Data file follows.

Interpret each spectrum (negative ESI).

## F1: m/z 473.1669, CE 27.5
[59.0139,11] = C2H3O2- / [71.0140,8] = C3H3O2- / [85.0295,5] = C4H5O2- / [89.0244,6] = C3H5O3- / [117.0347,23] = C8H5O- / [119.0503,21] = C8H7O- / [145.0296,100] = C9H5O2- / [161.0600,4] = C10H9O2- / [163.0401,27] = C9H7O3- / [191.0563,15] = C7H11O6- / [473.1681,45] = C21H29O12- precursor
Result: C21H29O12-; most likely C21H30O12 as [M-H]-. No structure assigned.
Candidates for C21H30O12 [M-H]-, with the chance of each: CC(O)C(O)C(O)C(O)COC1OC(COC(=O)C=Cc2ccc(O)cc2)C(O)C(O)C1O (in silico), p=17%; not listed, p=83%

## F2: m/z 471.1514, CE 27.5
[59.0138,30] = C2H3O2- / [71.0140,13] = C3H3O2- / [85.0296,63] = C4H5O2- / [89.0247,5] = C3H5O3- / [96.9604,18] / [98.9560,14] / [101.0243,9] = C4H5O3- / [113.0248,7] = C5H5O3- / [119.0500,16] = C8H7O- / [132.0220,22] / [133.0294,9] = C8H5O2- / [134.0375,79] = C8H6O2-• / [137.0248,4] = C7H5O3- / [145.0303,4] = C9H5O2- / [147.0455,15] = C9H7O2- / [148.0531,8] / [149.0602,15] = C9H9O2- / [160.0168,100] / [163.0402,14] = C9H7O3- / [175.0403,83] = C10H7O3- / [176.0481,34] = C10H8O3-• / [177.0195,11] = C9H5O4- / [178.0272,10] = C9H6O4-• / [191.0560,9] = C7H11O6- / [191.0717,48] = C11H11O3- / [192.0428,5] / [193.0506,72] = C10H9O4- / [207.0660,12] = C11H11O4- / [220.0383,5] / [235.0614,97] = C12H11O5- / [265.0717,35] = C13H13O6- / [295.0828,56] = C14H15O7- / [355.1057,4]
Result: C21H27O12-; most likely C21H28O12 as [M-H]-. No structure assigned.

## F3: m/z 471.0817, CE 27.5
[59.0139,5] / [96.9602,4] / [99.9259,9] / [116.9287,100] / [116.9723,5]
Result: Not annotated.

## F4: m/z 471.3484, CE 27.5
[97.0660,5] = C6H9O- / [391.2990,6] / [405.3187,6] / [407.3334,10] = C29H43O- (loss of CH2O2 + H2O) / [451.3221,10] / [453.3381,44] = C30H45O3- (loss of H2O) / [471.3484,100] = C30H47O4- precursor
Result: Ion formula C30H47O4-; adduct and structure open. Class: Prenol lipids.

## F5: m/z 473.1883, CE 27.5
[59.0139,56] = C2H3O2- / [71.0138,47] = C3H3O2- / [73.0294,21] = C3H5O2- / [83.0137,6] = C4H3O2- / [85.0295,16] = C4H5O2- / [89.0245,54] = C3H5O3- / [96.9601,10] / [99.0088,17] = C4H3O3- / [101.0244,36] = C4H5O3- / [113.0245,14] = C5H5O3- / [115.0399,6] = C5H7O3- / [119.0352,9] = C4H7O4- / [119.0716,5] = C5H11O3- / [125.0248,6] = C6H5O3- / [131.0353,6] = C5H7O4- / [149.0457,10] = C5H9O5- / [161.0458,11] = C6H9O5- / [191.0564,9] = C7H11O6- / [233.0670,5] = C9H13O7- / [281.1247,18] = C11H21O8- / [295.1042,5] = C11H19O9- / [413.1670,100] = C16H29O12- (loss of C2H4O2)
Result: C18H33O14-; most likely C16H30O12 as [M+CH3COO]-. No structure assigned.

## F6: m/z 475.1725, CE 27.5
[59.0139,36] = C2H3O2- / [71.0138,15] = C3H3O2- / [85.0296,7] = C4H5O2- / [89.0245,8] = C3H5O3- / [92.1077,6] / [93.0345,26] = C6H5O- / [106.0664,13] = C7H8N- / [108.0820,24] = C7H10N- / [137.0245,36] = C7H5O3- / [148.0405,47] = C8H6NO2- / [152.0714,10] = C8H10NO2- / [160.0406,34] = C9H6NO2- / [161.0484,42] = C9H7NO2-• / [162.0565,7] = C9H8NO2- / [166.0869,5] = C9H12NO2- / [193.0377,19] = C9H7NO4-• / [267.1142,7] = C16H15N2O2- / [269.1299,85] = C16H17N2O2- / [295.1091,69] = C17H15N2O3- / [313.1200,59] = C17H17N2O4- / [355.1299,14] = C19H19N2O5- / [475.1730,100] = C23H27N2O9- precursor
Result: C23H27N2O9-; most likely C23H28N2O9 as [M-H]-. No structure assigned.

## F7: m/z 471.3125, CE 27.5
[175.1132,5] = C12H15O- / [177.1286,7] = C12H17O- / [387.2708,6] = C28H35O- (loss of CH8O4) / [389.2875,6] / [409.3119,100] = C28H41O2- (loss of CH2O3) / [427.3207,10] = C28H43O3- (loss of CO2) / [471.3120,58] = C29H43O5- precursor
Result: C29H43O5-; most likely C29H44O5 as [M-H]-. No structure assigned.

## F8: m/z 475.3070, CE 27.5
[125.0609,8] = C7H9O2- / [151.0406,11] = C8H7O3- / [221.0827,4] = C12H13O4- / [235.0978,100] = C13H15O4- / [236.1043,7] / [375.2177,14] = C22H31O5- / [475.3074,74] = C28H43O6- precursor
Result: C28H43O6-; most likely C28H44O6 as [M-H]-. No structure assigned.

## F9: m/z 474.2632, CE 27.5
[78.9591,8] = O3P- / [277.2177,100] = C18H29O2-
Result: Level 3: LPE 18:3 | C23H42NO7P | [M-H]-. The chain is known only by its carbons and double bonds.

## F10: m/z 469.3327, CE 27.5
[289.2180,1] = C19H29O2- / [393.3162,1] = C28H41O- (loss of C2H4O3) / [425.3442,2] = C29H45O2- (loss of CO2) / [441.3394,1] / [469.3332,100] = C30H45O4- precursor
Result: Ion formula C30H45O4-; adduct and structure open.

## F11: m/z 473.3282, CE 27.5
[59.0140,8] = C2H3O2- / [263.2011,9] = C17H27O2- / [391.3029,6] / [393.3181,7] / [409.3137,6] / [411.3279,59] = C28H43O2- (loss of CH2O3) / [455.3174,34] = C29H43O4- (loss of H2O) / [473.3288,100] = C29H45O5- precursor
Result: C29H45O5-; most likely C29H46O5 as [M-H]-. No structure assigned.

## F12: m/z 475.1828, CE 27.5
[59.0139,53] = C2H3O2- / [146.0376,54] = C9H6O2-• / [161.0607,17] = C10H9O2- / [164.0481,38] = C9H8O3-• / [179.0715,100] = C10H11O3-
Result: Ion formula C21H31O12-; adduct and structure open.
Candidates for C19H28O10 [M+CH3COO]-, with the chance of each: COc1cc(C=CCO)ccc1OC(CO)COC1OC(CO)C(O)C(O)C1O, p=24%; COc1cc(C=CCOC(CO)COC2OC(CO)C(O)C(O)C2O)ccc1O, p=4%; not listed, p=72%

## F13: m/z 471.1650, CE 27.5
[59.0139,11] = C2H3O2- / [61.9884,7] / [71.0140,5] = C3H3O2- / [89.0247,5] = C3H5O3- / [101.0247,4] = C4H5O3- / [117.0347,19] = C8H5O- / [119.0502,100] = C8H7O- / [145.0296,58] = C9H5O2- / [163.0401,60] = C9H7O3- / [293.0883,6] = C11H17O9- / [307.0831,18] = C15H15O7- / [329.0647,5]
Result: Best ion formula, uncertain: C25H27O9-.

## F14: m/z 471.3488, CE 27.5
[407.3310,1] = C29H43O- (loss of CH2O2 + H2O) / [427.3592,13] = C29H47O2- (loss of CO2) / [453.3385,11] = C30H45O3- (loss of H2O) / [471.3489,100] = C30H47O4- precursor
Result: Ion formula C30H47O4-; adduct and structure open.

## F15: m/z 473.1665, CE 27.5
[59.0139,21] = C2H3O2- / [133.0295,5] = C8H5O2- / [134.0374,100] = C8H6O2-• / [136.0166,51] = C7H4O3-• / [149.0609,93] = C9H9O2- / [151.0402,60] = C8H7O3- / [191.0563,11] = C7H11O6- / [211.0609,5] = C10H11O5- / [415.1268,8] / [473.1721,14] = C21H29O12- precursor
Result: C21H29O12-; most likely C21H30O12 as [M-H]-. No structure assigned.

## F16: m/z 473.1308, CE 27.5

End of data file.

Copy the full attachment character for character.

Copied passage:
Interpret each spectrum (negative ESI).

## F1: m/z 473.1669, CE 27.5
[59.0139,11] = C2H3O2- / [71.0140,8] = C3H3O2- / [85.0295,5] = C4H5O2- / [89.0244,6] = C3H5O3- / [117.0347,23] = C8H5O- / [119.0503,21] = C8H7O- / [145.0296,100] = C9H5O2- / [161.0600,4] = C10H9O2- / [163.0401,27] = C9H7O3- / [191.0563,15] = C7H11O6- / [473.1681,45] = C21H29O12- precursor
Result: C21H29O12-; most likely C21H30O12 as [M-H]-. No structure assigned.
Candidates for C21H30O12 [M-H]-, with the chance of each: CC(O)C(O)C(O)C(O)COC1OC(COC(=O)C=Cc2ccc(O)cc2)C(O)C(O)C1O (in silico), p=17%; not listed, p=83%

## F2: m/z 471.1514, CE 27.5
[59.0138,30] = C2H3O2- / [71.0140,13] = C3H3O2- / [85.0296,63] = C4H5O2- / [89.0247,5] = C3H5O3- / [96.9604,18] / [98.9560,14] / [101.0243,9] = C4H5O3- / [113.0248,7] = C5H5O3- / [119.0500,16] = C8H7O- / [132.0220,22] / [133.0294,9] = C8H5O2- / [134.0375,79] = C8H6O2-• / [137.0248,4] = C7H5O3- / [145.0303,4] = C9H5O2- / [147.0455,15] = C9H7O2- / [148.0531,8] / [149.0602,15] = C9H9O2- / [160.0168,100] / [163.0402,14] = C9H7O3- / [175.0403,83] = C10H7O3- / [176.0481,34] = C10H8O3-• / [177.0195,11] = C9H5O4- / [178.0272,10] = C9H6O4-• / [191.0560,9] = C7H11O6- / [191.0717,48] = C11H11O3- / [192.0428,5] / [193.0506,72] = C10H9O4- / [207.0660,12] = C11H11O4- / [220.0383,5] / [235.0614,97] = C12H11O5- / [265.0717,35] = C13H13O6- / [295.0828,56] = C14H15O7- / [355.1057,4]
Result: C21H27O12-; most likely C21H28O12 as [M-H]-. No structure assigned.

## F3: m/z 471.0817, CE 27.5
[59.0139,5] / [96.9602,4] / [99.9259,9] / [116.9287,100] / [116.9723,5]
Result: Not annotated.

## F4: m/z 471.3484, CE 27.5
[97.0660,5] = C6H9O- / [391.2990,6] / [405.3187,6] / [407.3334,10] = C29H43O- (loss of CH2O2 + H2O) / [451.3221,10] / [453.3381,44] = C30H45O3- (loss of H2O) / [471.3484,100] = C30H47O4- precursor
Result: Ion formula C30H47O4-; adduct and structure open. Class: Prenol lipids.

## F5: m/z 473.1883, CE 27.5
[59.0139,56] = C2H3O2- / [71.0138,47] = C3H3O2- / [73.0294,21] = C3H5O2- / [83.0137,6] = C4H3O2- / [85.0295,16] = C4H5O2- / [89.0245,54] = C3H5O3- / [96.9601,10] / [99.0088,17] = C4H3O3- / [101.0244,36] = C4H5O3- / [113.0245,14] = C5H5O3- / [115.0399,6] = C5H7O3- / [119.0352,9] = C4H7O4- / [119.0716,5] = C5H11O3- / [125.0248,6] = C6H5O3- / [131.0353,6] = C5H7O4- / [149.0457,10] = C5H9O5- / [161.0458,11] = C6H9O5- / [191.0564,9] = C7H11O6- / [233.0670,5] = C9H13O7- / [281.1247,18] = C11H21O8- / [295.1042,5] = C11H19O9- / [413.1670,100] = C16H29O12- (loss of C2H4O2)
Result: C18H33O14-; most likely C16H30O12 as [M+CH3COO]-. No structure assigned.

## F6: m/z 475.1725, CE 27.5
[59.0139,36] = C2H3O2- / [71.0138,15] = C3H3O2- / [85.0296,7] = C4H5O2- / [89.0245,8] = C3H5O3- / [92.1077,6] / [93.0345,26] = C6H5O- / [106.0664,13] = C7H8N- / [108.0820,24] = C7H10N- / [137.0245,36] = C7H5O3- / [148.0405,47] = C8H6NO2- / [152.0714,10] = C8H10NO2- / [160.0406,34] = C9H6NO2- / [161.0484,42] = C9H7NO2-• / [162.0565,7] = C9H8NO2- / [166.0869,5] = C9H12NO2- / [193.0377,19] = C9H7NO4-• / [267.1142,7] = C16H15N2O2- / [269.1299,85] = C16H17N2O2- / [295.1091,69] = C17H15N2O3- / [313.1200,59] = C17H17N2O4- / [355.1299,14] = C19H19N2O5- / [475.1730,100] = C23H27N2O9- precursor
Result: C23H27N2O9-; most likely C23H28N2O9 as [M-H]-. No structure assigned.

## F7: m/z 471.3125, CE 27.5
[175.1132,5] = C12H15O- / [177.1286,7] = C12H17O- / [387.2708,6] = C28H35O- (loss of CH8O4) / [389.2875,6] / [409.3119,100] = C28H41O2- (loss of CH2O3) / [427.3207,10] = C28H43O3- (loss of CO2) / [471.3120,58] = C29H43O5- precursor
Result: C29H43O5-; most likely C29H44O5 as [M-H]-. No structure assigned.

## F8: m/z 475.3070, CE 27.5
[125.0609,8] = C7H9O2- / [151.0406,11] = C8H7O3- / [221.0827,4] = C12H13O4- / [235.0978,100] = C13H15O4- / [236.1043,7] / [375.2177,14] = C22H31O5- / [475.3074,74] = C28H43O6- precursor
Result: C28H43O6-; most likely C28H44O6 as [M-H]-. No structure assigned.

## F9: m/z 474.2632, CE 27.5
[78.9591,8] = O3P- / [277.2177,100] = C18H29O2-
Result: Level 3: LPE 18:3 | C23H42NO7P | [M-H]-. The chain is known only by its carbons and double bonds.

## F10: m/z 469.3327, CE 27.5
[289.2180,1] = C19H29O2- / [393.3162,1] = C28H41O- (loss of C2H4O3) / [425.3442,2] = C29H45O2- (loss of CO2) / [441.3394,1] / [469.3332,100] = C30H45O4- precursor
Result: Ion formula C30H45O4-; adduct and structure open.

## F11: m/z 473.3282, CE 27.5
[59.0140,8] = C2H3O2- / [263.2011,9] = C17H27O2- / [391.3029,6] / [393.3181,7] / [409.3137,6] / [411.3279,59] = C28H43O2- (loss of CH2O3) / [455.3174,34] = C29H43O4- (loss of H2O) / [473.3288,100] = C29H45O5- precursor
Result: C29H45O5-; most likely C29H46O5 as [M-H]-. No structure assigned.

## F12: m/z 475.1828, CE 27.5
[59.0139,53] = C2H3O2- / [146.0376,54] = C9H6O2-• / [161.0607,17] = C10H9O2- / [164.0481,38] = C9H8O3-• / [179.0715,100] = C10H11O3-
Result: Ion formula C21H31O12-; adduct and structure open.
Candidates for C19H28O10 [M+CH3COO]-, with the chance of each: COc1cc(C=CCO)ccc1OC(CO)COC1OC(CO)C(O)C(O)C1O, p=24%; COc1cc(C=CCOC(CO)COC2OC(CO)C(O)C(O)C2O)ccc1O, p=4%; not listed, p=72%

## F13: m/z 471.1650, CE 27.5
[59.0139,11] = C2H3O2- / [61.9884,7] / [71.0140,5] = C3H3O2- / [89.0247,5] = C3H5O3- / [101.0247,4] = C4H5O3- / [117.0347,19] = C8H5O- / [119.0502,100] = C8H7O- / [145.0296,58] = C9H5O2- / [163.0401,60] = C9H7O3- / [293.0883,6] = C11H17O9- / [307.0831,18] = C15H15O7- / [329.0647,5]
Result: Best ion formula, uncertain: C25H27O9-.

## F14: m/z 471.3488, CE 27.5
[407.3310,1] = C29H43O- (loss of CH2O2 + H2O) / [427.3592,13] = C29H47O2- (loss of CO2) / [453.3385,11] = C30H45O3- (loss of H2O) / [471.3489,100] = C30H47O4- precursor
Result: Ion formula C30H47O4-; adduct and structure open.

## F15: m/z 473.1665, CE 27.5
[59.0139,21] = C2H3O2- / [133.0295,5] = C8H5O2- / [134.0374,100] = C8H6O2-• / [136.0166,51] = C7H4O3-• / [149.0609,93] = C9H9O2- / [151.0402,60] = C8H7O3- / [191.0563,11] = C7H11O6- / [211.0609,5] = C10H11O5- / [415.1268,8] / [473.1721,14] = C21H29O12- precursor
Result: C21H29O12-; most likely C21H30O12 as [M-H]-. No structure assigned.

## F16: m/z 473.1308, CE 27.5